Reviewed by David Derrer on February 10, 2014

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Nucleus Medical Media Inc.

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Video Transcript

: Total Knee Replacement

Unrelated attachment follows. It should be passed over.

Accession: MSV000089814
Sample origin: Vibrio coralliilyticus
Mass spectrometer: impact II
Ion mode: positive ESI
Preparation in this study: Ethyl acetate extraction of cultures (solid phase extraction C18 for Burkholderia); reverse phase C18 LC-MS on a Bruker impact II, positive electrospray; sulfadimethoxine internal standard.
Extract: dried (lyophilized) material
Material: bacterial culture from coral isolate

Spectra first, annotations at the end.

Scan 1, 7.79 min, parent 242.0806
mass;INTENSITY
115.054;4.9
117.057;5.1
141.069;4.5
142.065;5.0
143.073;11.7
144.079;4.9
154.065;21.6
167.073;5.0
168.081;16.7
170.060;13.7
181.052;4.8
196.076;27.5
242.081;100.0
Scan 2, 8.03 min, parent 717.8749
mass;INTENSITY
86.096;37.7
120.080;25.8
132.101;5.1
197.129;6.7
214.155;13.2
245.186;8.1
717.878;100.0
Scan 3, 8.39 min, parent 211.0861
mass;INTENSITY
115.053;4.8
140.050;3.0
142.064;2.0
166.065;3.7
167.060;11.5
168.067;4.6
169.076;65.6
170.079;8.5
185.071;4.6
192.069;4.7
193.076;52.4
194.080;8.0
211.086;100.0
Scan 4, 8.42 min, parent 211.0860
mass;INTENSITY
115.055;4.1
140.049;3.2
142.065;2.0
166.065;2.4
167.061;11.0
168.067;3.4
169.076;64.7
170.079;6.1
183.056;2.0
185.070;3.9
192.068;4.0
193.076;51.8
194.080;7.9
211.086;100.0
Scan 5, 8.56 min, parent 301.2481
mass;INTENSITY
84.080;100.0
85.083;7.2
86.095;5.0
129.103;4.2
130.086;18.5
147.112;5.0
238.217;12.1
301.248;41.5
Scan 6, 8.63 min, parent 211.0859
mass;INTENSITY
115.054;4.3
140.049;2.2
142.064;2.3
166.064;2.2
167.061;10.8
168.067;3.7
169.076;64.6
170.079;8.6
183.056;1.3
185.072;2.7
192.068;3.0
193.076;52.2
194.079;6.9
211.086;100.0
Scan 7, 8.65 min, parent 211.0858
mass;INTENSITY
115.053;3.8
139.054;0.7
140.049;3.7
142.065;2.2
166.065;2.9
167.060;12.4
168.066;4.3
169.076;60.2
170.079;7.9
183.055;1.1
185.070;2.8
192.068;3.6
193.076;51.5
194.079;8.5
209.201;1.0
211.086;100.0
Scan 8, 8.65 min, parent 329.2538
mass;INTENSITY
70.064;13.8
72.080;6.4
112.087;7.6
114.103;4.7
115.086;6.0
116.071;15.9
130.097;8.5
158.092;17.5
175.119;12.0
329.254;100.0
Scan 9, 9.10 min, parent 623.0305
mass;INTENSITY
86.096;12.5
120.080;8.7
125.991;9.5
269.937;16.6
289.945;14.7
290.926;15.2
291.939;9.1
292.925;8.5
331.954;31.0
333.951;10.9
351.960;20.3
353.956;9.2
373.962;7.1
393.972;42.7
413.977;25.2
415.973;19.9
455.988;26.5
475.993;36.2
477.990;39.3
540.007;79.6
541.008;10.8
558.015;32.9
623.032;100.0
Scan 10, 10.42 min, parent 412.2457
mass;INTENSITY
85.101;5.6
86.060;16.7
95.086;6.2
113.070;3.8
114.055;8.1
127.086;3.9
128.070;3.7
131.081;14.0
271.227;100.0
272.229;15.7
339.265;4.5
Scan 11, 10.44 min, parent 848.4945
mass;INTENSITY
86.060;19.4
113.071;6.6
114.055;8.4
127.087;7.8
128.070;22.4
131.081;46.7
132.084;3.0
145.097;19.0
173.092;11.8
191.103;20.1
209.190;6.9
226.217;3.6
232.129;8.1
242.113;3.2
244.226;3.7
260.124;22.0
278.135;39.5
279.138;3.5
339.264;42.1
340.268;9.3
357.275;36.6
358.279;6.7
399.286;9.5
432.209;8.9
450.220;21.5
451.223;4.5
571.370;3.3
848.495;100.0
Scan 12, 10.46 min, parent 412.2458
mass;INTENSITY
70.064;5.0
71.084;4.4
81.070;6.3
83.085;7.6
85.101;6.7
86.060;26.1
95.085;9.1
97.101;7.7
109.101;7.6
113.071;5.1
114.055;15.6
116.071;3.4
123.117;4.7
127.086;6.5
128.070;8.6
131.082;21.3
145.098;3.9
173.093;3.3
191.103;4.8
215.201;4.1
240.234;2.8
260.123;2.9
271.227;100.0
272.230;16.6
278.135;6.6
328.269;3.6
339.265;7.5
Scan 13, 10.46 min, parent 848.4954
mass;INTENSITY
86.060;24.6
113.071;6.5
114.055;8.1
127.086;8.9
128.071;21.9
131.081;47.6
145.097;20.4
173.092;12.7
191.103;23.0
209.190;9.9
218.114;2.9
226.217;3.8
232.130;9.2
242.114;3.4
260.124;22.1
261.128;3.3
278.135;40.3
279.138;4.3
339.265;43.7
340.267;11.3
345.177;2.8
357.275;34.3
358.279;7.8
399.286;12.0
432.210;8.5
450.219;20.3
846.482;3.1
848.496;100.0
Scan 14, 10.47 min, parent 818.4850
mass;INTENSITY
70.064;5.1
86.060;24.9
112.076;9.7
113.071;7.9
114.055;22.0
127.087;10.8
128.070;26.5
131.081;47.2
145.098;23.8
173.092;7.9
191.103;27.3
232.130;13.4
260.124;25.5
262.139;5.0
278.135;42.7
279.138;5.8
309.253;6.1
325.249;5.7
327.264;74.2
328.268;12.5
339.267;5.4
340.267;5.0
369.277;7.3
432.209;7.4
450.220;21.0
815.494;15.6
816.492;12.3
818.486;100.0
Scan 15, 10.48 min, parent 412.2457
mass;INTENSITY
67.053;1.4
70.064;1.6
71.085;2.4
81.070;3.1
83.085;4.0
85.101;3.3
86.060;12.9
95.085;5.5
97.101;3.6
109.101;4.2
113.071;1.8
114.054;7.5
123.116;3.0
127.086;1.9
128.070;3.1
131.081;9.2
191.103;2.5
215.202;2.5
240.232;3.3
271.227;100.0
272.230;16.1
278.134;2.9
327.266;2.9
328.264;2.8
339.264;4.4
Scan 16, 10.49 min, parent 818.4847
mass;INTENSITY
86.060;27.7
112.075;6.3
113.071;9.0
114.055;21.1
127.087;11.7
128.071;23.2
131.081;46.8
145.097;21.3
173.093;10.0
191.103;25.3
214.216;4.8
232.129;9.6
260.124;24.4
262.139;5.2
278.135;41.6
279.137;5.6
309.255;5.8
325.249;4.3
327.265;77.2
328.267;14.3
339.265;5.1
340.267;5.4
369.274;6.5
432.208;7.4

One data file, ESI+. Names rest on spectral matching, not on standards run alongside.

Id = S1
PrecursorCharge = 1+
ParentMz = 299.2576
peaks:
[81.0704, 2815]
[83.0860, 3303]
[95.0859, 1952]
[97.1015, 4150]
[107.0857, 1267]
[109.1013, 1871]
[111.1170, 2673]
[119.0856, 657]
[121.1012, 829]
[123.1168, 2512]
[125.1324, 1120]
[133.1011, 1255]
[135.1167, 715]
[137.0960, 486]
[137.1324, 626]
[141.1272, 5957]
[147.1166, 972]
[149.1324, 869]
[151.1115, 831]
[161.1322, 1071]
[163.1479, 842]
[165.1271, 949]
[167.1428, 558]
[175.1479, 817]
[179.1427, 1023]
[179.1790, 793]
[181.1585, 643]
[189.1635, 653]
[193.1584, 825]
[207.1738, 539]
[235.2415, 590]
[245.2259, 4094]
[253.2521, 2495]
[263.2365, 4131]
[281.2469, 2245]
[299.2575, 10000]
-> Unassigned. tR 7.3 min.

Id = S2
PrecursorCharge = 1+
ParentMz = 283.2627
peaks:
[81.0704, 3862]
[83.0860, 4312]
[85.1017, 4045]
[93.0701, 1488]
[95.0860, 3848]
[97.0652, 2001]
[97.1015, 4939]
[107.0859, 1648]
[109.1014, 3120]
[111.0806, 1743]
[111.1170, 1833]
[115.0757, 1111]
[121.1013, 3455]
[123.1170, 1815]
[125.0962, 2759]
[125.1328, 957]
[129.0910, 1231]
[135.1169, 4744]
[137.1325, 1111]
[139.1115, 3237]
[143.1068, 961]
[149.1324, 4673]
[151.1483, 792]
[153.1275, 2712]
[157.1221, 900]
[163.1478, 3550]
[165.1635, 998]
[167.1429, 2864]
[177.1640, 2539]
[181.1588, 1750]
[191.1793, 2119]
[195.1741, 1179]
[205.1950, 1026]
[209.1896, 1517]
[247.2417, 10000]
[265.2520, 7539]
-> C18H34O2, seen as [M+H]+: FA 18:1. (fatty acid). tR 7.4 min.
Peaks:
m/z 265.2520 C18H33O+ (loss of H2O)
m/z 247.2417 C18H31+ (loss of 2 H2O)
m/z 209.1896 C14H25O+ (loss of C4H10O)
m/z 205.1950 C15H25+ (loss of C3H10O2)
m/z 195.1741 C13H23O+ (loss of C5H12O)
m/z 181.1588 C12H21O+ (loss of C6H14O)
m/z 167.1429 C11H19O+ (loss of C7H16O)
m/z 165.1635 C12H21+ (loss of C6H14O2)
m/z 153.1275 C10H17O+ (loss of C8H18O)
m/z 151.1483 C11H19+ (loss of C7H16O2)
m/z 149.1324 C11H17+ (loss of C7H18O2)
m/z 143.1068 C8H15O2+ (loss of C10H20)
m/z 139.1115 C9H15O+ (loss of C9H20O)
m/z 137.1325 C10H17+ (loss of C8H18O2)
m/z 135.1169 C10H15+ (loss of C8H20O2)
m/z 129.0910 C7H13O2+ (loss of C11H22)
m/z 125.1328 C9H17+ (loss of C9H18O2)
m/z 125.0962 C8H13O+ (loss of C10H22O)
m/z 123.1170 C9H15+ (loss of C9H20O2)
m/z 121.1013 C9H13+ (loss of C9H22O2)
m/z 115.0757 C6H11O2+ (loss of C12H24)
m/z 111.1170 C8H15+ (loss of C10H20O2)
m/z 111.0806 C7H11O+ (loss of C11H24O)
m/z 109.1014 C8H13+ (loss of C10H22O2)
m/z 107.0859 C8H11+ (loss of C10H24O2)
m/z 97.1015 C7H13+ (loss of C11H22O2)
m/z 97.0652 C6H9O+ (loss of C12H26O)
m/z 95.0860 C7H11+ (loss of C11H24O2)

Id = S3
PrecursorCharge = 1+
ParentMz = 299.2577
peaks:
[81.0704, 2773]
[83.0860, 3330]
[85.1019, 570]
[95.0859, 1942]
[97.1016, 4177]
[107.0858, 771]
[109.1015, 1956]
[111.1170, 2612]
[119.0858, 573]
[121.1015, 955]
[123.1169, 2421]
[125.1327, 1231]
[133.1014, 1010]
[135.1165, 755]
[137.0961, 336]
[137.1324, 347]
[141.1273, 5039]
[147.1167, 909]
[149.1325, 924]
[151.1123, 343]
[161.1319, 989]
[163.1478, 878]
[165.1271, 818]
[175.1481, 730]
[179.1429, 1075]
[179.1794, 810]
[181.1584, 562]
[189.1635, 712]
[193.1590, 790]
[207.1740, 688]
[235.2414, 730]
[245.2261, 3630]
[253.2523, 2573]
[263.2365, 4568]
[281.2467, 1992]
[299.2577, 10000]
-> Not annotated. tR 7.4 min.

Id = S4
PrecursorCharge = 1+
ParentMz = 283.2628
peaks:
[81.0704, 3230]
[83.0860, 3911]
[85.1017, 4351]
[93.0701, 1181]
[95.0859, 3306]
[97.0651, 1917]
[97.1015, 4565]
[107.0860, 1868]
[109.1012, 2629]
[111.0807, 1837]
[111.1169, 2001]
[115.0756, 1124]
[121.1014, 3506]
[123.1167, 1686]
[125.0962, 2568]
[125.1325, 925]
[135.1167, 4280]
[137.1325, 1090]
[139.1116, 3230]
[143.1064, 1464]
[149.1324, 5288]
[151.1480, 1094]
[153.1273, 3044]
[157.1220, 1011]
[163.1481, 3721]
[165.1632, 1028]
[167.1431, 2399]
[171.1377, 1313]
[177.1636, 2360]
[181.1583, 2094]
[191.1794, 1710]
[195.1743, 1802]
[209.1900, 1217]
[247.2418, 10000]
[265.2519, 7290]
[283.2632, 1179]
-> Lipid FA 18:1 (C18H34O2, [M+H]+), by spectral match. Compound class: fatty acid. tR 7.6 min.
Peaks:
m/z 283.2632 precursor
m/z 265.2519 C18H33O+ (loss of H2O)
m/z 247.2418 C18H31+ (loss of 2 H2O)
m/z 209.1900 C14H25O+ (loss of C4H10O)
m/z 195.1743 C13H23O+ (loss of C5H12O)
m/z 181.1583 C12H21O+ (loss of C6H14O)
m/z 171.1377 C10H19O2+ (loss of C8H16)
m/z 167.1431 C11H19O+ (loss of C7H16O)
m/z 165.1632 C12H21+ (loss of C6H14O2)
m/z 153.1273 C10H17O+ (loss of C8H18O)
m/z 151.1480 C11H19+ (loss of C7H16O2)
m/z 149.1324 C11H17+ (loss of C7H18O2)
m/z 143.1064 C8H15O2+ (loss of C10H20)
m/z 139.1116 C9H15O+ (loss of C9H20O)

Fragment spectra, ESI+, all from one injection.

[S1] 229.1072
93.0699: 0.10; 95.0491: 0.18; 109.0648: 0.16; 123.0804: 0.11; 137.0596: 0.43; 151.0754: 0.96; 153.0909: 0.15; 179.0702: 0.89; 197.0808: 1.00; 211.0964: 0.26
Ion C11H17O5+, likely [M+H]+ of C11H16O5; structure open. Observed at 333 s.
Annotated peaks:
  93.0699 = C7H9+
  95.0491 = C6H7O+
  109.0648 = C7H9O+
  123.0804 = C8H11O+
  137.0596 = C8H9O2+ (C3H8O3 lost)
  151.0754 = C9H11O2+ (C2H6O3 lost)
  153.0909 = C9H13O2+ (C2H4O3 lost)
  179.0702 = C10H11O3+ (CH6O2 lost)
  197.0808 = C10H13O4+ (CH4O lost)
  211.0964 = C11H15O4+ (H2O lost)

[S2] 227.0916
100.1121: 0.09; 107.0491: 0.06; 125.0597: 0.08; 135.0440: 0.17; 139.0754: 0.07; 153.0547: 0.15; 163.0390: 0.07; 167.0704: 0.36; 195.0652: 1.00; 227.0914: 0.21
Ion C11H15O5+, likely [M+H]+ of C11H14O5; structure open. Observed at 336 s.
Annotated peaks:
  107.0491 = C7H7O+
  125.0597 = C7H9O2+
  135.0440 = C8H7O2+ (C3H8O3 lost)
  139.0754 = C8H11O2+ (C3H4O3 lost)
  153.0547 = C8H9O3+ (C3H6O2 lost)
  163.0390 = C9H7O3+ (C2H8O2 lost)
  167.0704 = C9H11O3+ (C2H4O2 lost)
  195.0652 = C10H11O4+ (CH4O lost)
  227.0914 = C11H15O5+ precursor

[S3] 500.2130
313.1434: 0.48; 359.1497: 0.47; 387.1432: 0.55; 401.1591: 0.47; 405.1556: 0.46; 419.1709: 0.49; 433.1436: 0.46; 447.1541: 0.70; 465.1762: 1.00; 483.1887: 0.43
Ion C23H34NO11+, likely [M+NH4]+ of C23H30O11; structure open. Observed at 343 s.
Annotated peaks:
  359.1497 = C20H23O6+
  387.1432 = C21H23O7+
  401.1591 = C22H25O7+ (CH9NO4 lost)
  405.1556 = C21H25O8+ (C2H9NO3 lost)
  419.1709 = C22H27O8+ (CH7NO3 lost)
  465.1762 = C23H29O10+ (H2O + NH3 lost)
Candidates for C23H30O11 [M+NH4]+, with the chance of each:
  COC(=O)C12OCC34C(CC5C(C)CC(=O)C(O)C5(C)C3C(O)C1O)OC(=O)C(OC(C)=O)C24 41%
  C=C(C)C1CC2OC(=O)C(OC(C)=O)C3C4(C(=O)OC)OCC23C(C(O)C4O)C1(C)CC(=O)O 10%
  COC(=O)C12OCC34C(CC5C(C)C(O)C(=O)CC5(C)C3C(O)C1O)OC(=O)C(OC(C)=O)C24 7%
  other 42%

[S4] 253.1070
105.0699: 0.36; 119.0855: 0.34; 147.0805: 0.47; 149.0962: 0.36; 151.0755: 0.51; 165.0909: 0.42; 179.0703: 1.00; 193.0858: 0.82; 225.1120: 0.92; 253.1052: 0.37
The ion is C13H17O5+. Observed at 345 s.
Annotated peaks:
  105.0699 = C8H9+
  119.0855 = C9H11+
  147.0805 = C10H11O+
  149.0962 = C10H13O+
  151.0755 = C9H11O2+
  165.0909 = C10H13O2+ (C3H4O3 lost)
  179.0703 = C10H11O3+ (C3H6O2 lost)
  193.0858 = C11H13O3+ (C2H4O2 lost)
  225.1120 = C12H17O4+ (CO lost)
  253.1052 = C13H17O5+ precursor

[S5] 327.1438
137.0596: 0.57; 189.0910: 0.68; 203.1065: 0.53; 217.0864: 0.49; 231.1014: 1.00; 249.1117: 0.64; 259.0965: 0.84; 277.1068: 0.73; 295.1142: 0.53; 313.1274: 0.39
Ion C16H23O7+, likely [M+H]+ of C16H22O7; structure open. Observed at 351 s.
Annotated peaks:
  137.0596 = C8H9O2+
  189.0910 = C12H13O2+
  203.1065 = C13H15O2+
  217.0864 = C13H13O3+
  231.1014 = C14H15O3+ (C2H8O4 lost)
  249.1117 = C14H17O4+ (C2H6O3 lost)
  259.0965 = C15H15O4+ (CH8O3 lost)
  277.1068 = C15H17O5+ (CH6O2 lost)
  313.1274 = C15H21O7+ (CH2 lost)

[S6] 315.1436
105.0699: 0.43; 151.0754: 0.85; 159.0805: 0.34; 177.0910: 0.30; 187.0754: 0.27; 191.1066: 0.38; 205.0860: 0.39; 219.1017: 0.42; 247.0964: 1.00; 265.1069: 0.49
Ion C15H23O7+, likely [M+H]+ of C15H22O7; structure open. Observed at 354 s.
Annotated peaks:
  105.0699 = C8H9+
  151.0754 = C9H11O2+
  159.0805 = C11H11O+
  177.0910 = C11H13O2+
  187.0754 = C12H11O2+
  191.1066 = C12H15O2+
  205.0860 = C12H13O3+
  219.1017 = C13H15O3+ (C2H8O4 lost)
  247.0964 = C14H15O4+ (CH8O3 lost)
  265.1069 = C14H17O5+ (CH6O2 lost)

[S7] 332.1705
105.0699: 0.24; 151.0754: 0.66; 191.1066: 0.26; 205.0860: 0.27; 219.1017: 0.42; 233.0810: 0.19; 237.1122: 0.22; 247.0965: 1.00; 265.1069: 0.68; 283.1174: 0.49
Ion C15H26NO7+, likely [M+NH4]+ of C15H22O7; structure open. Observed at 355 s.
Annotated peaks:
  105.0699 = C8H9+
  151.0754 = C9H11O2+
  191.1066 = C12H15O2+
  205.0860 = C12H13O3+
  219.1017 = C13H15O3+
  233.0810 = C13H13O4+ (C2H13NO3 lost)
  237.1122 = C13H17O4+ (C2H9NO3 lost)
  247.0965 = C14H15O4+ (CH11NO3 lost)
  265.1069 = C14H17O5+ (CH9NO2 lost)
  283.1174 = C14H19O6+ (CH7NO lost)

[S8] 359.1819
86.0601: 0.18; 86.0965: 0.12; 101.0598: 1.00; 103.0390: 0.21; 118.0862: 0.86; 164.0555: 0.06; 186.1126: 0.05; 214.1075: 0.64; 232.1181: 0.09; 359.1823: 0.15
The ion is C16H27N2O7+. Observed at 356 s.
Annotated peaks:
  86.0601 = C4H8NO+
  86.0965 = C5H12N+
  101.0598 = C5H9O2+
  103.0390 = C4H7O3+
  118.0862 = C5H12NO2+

Narrator: During a total knee replacement, your surgeon will replace your knee joint with a prosthetic knee. Bones in the knee joint include the lower end of the femur, or thighbone, the tibia, or shinbone, and the patella, or kneecap. Smooth cartilage, called articular cartilage, covers the bony surfaces, cushioning the knee joint and allowing the parts to move easily. The most common cause of knee disability is osteoarthritis, which causes the articular cartilage to wear away, resulting in severe knee pain and stiffness. When pain medication and other treatments are no longer effective, your surgeon will perform a total knee replacement. During the procedure, your surgeon will remove the damaged cartilage and bone and reshape the bony surfaces to fit the prosthesis, or artificial joint. Your surgeon will cement up to three prosthetic components into place, including a metal femoral shell (pause), a metal and plastic tibial component , and a plastic patellar component. Before closing the incision, your surgeon will bend and rotate your knee to ensure it functions properly. Over 90% of patients experience dramatic pain relief and improved knee function (pause) and have a new joint that will last 10-20 years.